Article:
11 January 2022
Their prosecution may have been part of a government propaganda campaign against ‘Islamic extremism’
Source: Memorial Human Rights Centre
In accordance with international guidelines, Memorial Human Rights Centre considers Vagid Guseikhanov, Iusuf Guseikhanov, Azim Ismailov, Semed Nurmagomedov, Asret Rizakhanov and Ildarkhan Rizakhanov political prisoners. We consider they were convicted as part of a government campaign of persecution against Muslims on the pretext of combating terrorism. There are signs that evidence against them may have been falsified, including the dubious testimony of secret witnesses, the suspicious circumstances in which crucial evidence was discovered and the absence of any biological traces linking the evidence to the defendants. Their right to fair trial has probably been violated. We demand an immediate review of the court judgments in their cases that will respect the right to fair trial and eliminate falsified evidence.
Who are the defendants in the case and of what offences have they been convicted?
The six men accused in the case are Muslims from Dagestan. Five lived in Odinstovo, a town near Moscow: Vagid Guseikhanov (temporarily unemployed), Iusuf Guseikhanov (a crane operator), Azim Ismailov (a chauffeur), Semed Nurmagomedov (a salesman) and Asret Rizakhanov (a salesman). The sixth man, Ildarkhan Rizakhanov (a chauffeur), lived in Makhachkala and came to Moscow to look for a doctor for his son who has cerebral palsy.
On 7 May 2014 the six men were detained at a rented apartment in Odintsovo. On 10 March 2016, Moscow District Military Court sentenced them to terms of 11 to 14 years for preparing explosive devices (Article 223, Part 2, of the Russian Criminal Code), storage of explosives and explosive devices (Article 222, Part 2, of the Russian Criminal Code), and preparation of a terrorist attack (Article 30, Part 1, and Article 205, Part 2, Point a, of the Russian Criminal Code), in each case the six were convicted of committing the offence as part of a group of persons by prior collusion. Ildarkhan Rizakhanov died in February 2021; the others continue to serve their sentences.
The persons convicted allegedly planned to commit an act of terrorism on 9 May 2014 during the Victory Day firework display at Odintsovo and for that purpose had kept an explosive device in their apartment. The device was allegedly made by Ismailov and Ildarkhan Rizakhanov using explosives from a cache in Dagestan that belonged to Asret Rizakhanov and Iusuf Guseikhanov. The motives for the crime were resentment at the attitude of law enforcement agencies and revenge for the killing of militants by security forces in Dagestan.
Why does Memorial consider them political prisoners?
The prosecution may have been part of a government propaganda campaign against ‘Islamic extremism.’ It very likely resulted from law enforcement agencies wanting to demonstrate success in combating terrorism, as well as retribution by these agencies for a conflict between Nurmagomedov’s brother and the Dagestan police department for combating extremism.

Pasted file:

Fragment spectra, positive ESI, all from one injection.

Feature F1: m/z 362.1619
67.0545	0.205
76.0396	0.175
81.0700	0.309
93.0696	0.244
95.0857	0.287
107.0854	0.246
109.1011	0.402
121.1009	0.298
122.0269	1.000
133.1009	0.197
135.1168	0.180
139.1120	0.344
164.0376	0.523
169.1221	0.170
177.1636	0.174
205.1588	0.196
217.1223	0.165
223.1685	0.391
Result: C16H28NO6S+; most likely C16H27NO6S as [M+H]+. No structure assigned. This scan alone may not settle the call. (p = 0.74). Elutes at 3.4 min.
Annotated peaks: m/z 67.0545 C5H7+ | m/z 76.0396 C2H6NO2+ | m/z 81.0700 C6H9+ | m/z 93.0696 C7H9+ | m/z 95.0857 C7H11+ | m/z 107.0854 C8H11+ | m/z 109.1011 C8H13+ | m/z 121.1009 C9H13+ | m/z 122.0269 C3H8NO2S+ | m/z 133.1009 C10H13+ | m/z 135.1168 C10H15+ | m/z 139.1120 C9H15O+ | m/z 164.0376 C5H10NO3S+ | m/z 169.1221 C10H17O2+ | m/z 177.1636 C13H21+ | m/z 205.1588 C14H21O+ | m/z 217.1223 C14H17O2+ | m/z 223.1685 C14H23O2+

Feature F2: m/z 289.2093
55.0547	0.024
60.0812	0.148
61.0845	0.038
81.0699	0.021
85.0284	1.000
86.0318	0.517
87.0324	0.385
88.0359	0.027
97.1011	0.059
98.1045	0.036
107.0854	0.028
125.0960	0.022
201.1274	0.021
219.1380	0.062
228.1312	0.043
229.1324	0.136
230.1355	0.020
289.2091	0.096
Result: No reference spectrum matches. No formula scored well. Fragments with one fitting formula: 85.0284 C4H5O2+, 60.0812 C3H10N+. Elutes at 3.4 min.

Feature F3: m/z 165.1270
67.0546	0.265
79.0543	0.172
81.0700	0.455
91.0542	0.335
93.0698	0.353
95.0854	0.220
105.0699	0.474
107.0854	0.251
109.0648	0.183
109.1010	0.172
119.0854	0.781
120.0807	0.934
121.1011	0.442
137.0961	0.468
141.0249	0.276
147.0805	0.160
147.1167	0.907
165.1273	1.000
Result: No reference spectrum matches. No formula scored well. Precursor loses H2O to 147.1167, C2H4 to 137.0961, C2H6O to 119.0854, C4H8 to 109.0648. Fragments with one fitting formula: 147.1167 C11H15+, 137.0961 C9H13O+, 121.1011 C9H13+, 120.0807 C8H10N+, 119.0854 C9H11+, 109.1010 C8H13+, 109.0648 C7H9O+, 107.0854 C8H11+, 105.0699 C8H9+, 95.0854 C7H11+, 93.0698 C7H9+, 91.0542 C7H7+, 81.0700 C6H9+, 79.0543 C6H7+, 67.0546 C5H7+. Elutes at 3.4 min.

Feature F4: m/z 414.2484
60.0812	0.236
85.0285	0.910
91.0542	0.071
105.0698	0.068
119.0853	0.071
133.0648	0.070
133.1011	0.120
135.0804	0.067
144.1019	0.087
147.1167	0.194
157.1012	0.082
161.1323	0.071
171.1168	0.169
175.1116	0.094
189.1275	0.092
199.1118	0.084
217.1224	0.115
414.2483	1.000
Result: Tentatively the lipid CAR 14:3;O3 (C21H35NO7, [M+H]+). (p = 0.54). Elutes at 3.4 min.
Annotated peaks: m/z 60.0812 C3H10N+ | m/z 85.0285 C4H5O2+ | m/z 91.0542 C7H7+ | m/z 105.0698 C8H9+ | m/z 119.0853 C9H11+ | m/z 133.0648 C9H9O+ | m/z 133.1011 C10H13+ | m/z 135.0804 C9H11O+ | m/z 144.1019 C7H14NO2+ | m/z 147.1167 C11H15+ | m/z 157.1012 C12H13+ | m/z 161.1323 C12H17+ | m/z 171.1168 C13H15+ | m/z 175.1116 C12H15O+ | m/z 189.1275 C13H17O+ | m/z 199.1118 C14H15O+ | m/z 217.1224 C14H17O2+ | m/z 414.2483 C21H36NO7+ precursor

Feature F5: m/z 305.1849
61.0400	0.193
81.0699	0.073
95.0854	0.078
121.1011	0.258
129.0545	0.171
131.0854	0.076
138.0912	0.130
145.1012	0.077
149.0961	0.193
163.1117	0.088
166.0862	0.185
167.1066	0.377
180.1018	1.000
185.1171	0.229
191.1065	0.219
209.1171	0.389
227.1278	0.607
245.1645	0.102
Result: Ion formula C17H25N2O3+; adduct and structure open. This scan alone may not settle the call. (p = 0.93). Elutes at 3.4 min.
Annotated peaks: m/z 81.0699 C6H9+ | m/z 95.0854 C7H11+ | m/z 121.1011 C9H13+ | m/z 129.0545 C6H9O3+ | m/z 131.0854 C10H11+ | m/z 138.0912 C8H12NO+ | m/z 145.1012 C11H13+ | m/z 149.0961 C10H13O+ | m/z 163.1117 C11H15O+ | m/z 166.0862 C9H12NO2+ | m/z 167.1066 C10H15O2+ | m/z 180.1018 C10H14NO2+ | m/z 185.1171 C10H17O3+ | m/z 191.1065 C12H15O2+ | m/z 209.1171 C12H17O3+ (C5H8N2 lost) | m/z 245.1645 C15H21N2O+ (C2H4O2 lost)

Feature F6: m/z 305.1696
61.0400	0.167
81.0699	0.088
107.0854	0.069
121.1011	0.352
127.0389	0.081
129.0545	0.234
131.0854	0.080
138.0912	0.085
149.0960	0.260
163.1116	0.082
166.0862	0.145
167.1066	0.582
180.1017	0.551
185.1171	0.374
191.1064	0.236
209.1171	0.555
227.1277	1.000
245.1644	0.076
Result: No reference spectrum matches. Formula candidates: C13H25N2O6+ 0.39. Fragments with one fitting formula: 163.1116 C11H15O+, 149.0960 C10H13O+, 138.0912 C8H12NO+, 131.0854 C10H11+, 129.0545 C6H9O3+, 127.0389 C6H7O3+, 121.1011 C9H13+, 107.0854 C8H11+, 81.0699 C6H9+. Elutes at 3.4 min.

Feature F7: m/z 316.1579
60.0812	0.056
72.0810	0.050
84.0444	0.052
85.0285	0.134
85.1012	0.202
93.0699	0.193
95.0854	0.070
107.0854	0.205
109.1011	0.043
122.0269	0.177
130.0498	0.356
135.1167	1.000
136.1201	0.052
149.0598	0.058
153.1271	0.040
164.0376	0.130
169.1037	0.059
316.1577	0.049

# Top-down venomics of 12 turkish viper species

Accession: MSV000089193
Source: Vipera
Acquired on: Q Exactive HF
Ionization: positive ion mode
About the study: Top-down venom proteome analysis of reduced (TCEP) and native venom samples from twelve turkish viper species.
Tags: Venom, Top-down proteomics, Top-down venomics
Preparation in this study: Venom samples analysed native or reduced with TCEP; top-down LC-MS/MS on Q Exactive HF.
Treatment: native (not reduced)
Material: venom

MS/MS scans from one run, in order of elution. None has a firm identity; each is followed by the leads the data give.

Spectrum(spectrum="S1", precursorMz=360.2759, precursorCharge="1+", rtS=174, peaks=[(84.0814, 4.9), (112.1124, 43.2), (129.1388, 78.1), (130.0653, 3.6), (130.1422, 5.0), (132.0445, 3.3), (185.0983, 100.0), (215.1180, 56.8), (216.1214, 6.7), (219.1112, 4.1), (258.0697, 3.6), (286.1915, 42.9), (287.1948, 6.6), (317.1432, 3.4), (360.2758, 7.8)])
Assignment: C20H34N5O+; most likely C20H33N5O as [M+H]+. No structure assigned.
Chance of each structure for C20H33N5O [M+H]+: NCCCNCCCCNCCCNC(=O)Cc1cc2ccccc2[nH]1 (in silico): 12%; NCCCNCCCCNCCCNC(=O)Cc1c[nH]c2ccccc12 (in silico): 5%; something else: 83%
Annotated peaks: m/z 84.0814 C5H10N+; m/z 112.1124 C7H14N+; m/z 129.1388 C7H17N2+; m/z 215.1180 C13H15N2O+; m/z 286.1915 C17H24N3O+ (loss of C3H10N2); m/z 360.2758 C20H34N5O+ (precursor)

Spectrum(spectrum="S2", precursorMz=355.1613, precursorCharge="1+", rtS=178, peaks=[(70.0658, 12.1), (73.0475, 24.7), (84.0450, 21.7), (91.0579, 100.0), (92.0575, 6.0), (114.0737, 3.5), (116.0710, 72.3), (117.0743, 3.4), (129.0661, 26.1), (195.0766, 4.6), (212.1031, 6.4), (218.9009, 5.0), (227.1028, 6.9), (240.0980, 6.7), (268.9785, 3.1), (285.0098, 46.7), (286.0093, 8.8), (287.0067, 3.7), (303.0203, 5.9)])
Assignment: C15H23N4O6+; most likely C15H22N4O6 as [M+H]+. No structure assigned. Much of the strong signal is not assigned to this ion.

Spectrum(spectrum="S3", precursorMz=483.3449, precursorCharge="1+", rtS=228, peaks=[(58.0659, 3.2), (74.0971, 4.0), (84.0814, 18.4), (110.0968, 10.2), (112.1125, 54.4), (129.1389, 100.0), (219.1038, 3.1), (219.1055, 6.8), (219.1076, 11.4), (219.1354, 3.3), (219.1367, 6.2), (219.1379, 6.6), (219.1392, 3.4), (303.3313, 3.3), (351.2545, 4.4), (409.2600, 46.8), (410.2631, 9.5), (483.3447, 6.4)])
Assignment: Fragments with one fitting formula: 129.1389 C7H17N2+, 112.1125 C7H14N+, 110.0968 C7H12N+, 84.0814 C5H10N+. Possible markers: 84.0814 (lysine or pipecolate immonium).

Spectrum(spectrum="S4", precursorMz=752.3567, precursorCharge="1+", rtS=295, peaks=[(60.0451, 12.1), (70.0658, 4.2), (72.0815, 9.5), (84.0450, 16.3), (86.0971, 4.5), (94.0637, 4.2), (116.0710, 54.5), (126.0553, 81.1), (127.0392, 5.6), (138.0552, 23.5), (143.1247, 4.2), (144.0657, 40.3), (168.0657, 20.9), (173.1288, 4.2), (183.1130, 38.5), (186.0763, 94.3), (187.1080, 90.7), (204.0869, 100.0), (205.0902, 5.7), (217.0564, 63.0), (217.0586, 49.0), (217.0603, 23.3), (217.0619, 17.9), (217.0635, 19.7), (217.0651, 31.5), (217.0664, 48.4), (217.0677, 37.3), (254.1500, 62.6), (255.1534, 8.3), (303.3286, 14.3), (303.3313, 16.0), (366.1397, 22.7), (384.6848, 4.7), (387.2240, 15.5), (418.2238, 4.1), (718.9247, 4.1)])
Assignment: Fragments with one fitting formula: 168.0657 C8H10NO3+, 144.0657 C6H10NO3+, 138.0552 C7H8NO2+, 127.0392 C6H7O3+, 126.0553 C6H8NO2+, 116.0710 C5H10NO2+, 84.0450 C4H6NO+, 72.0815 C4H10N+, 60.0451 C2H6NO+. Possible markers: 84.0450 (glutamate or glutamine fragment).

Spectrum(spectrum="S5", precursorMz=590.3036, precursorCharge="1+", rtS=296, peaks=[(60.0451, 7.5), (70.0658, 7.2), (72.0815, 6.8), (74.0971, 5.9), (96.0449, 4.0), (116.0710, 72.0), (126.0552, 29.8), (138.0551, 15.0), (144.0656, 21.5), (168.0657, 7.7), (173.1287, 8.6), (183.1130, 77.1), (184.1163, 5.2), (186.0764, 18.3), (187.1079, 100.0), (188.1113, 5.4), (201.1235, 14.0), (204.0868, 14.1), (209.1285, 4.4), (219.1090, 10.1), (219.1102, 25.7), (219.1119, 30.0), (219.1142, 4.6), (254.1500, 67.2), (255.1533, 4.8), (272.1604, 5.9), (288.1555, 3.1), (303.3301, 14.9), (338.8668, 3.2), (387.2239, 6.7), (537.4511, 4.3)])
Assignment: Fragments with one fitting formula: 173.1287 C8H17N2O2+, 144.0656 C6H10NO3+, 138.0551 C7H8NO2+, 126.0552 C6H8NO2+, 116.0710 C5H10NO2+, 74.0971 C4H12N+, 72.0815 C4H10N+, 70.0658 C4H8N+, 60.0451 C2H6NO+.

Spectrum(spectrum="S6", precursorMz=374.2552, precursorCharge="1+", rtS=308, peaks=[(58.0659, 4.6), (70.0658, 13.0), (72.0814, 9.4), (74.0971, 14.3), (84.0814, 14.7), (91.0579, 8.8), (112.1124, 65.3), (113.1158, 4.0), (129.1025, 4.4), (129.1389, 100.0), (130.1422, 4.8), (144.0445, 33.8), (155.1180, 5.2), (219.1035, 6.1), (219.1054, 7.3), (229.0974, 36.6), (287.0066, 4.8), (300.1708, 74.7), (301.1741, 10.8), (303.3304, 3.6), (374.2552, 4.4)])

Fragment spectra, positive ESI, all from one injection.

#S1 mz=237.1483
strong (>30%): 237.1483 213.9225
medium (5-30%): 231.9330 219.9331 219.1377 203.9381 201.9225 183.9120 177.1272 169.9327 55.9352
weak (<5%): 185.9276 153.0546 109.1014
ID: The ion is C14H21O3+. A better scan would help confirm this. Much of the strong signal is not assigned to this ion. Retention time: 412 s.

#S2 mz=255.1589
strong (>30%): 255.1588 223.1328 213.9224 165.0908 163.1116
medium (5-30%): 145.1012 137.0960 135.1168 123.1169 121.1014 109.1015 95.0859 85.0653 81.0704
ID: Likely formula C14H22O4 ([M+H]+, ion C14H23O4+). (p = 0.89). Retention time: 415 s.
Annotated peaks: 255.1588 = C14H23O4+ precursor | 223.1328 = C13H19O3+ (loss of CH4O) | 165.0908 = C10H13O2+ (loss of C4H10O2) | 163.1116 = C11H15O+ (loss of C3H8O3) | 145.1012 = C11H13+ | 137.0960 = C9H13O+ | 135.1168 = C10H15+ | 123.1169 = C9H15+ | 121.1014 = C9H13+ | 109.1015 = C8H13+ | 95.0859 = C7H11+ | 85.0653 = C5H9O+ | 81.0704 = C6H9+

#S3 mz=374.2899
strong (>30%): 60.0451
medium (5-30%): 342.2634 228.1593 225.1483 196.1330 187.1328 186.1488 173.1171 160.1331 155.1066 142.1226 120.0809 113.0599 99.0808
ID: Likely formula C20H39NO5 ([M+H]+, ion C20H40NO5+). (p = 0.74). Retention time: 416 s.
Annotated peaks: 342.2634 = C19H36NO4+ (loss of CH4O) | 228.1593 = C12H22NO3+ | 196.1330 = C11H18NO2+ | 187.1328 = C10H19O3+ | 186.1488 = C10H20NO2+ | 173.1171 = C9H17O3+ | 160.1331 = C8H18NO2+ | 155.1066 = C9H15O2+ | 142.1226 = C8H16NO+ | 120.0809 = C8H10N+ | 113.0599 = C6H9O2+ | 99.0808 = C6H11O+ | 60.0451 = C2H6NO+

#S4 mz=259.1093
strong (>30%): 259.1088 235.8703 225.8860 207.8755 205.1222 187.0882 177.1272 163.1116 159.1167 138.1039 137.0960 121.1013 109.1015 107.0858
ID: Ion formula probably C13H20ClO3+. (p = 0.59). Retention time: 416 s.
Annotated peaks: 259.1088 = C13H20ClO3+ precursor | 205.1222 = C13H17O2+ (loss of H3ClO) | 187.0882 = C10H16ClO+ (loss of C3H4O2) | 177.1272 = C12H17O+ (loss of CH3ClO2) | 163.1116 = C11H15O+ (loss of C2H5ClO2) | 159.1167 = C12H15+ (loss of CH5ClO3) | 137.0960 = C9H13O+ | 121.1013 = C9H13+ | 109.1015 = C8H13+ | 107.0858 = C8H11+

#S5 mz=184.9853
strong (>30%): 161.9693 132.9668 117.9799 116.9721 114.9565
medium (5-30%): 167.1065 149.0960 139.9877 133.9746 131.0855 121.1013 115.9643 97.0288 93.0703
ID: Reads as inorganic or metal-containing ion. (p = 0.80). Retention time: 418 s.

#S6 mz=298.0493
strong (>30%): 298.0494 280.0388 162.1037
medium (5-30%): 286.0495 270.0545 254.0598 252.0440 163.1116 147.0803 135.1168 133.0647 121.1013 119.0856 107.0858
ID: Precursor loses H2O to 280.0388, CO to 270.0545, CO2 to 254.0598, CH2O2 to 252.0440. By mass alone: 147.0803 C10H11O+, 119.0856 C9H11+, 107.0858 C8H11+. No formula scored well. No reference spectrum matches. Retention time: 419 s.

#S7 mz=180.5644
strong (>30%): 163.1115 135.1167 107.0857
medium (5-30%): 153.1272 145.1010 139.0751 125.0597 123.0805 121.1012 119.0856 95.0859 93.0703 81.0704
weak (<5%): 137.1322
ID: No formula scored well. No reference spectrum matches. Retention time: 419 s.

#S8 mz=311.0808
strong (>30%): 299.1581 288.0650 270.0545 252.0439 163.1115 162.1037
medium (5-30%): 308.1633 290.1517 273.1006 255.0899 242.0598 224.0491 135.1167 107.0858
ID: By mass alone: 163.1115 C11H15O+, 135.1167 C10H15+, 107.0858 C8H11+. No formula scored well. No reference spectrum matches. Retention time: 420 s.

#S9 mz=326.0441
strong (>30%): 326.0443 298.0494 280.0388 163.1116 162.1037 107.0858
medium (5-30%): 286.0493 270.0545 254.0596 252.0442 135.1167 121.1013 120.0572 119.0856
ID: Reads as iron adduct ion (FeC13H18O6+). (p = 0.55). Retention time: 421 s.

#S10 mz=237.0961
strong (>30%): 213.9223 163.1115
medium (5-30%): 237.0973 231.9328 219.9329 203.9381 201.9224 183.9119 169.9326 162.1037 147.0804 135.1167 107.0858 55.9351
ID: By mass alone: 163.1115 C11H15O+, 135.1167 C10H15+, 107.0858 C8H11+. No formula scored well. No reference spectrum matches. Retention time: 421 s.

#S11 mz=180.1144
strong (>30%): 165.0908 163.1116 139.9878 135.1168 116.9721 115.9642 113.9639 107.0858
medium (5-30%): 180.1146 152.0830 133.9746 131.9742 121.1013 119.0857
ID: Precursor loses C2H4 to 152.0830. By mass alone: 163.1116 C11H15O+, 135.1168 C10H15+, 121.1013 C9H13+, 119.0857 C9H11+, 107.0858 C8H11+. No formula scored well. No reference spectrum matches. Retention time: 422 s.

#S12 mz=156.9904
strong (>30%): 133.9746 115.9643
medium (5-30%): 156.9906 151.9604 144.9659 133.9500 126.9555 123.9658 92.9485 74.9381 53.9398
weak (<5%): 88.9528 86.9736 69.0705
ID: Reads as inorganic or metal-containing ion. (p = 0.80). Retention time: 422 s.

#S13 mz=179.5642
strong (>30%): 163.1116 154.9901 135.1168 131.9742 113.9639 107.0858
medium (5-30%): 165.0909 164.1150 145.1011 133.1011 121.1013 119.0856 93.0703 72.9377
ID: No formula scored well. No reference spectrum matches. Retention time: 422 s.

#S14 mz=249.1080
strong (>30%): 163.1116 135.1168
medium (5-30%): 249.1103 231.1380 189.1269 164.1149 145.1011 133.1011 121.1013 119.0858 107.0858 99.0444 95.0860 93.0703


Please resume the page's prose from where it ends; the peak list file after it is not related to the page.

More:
There are indications that evidence in the case was falsified. For example, the dubious circumstances in which some crucial evidence was discovered and the absence of biological traces linking those convicted to the evidence. The main material evidence – an explosive device – was found in the course of an inspection of a location that was conducted with procedural violations. The circumstances of its discovery indicate with a high degree of probability that it had been planted. Other key pieces of evidence were allegedly overlooked during a seven-and-a-half-hour search of the one-room apartment, though they were in places that could not have been missed. They were allegedly discovered during a second inspection, photographs of which have gone missing. Some of the key evidence was found in a garage, which the investigators had neglected to examine in the course of five months while they were the only ones to have had access to it. Finally, the cache in Dagestan was found on a plot of land that was in active use, which makes it a strange location for a cache, and local residents allegedly saw persons connected to law enforcement agencies laying out items there.
There is also testimony in the case from a number of secret witnesses who made mistakes about facts they should have known, and who, after a long period of time, remembered new details helpful to the prosecution.
It is noteworthy that one of the pieces of evidence of guilt was the confession by neighbours in the apartment building who were convicted of possession of an explosive device. The neighbours maintained their innocence for more than a year, and then confessed in a statement that appeared to have been copied. In court they claimed they had made the statement under pressure from investigators.
It is probable that the judicial proceedings violated the right to fair trial. Despite the weak evidence of guilt, the court in practice acted to eliminate the shortcomings of the investigation in the course of the trial. Lawyers for the defence claimed they were not allowed to question the witnesses for the prosecution in a satisfactory manner. Nurmagomedov claimed he had not been given access to some of the case materials.
More information about this case and the position of Memorial Human Rights Centre is available on our website.
Recognition of an individual as a political prisoner or as a victim of a politically motivated prosecution does not imply Memorial Human Rights Centre agrees with, or approves of, their views, statements, or actions.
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Translated by Simon Cosgrove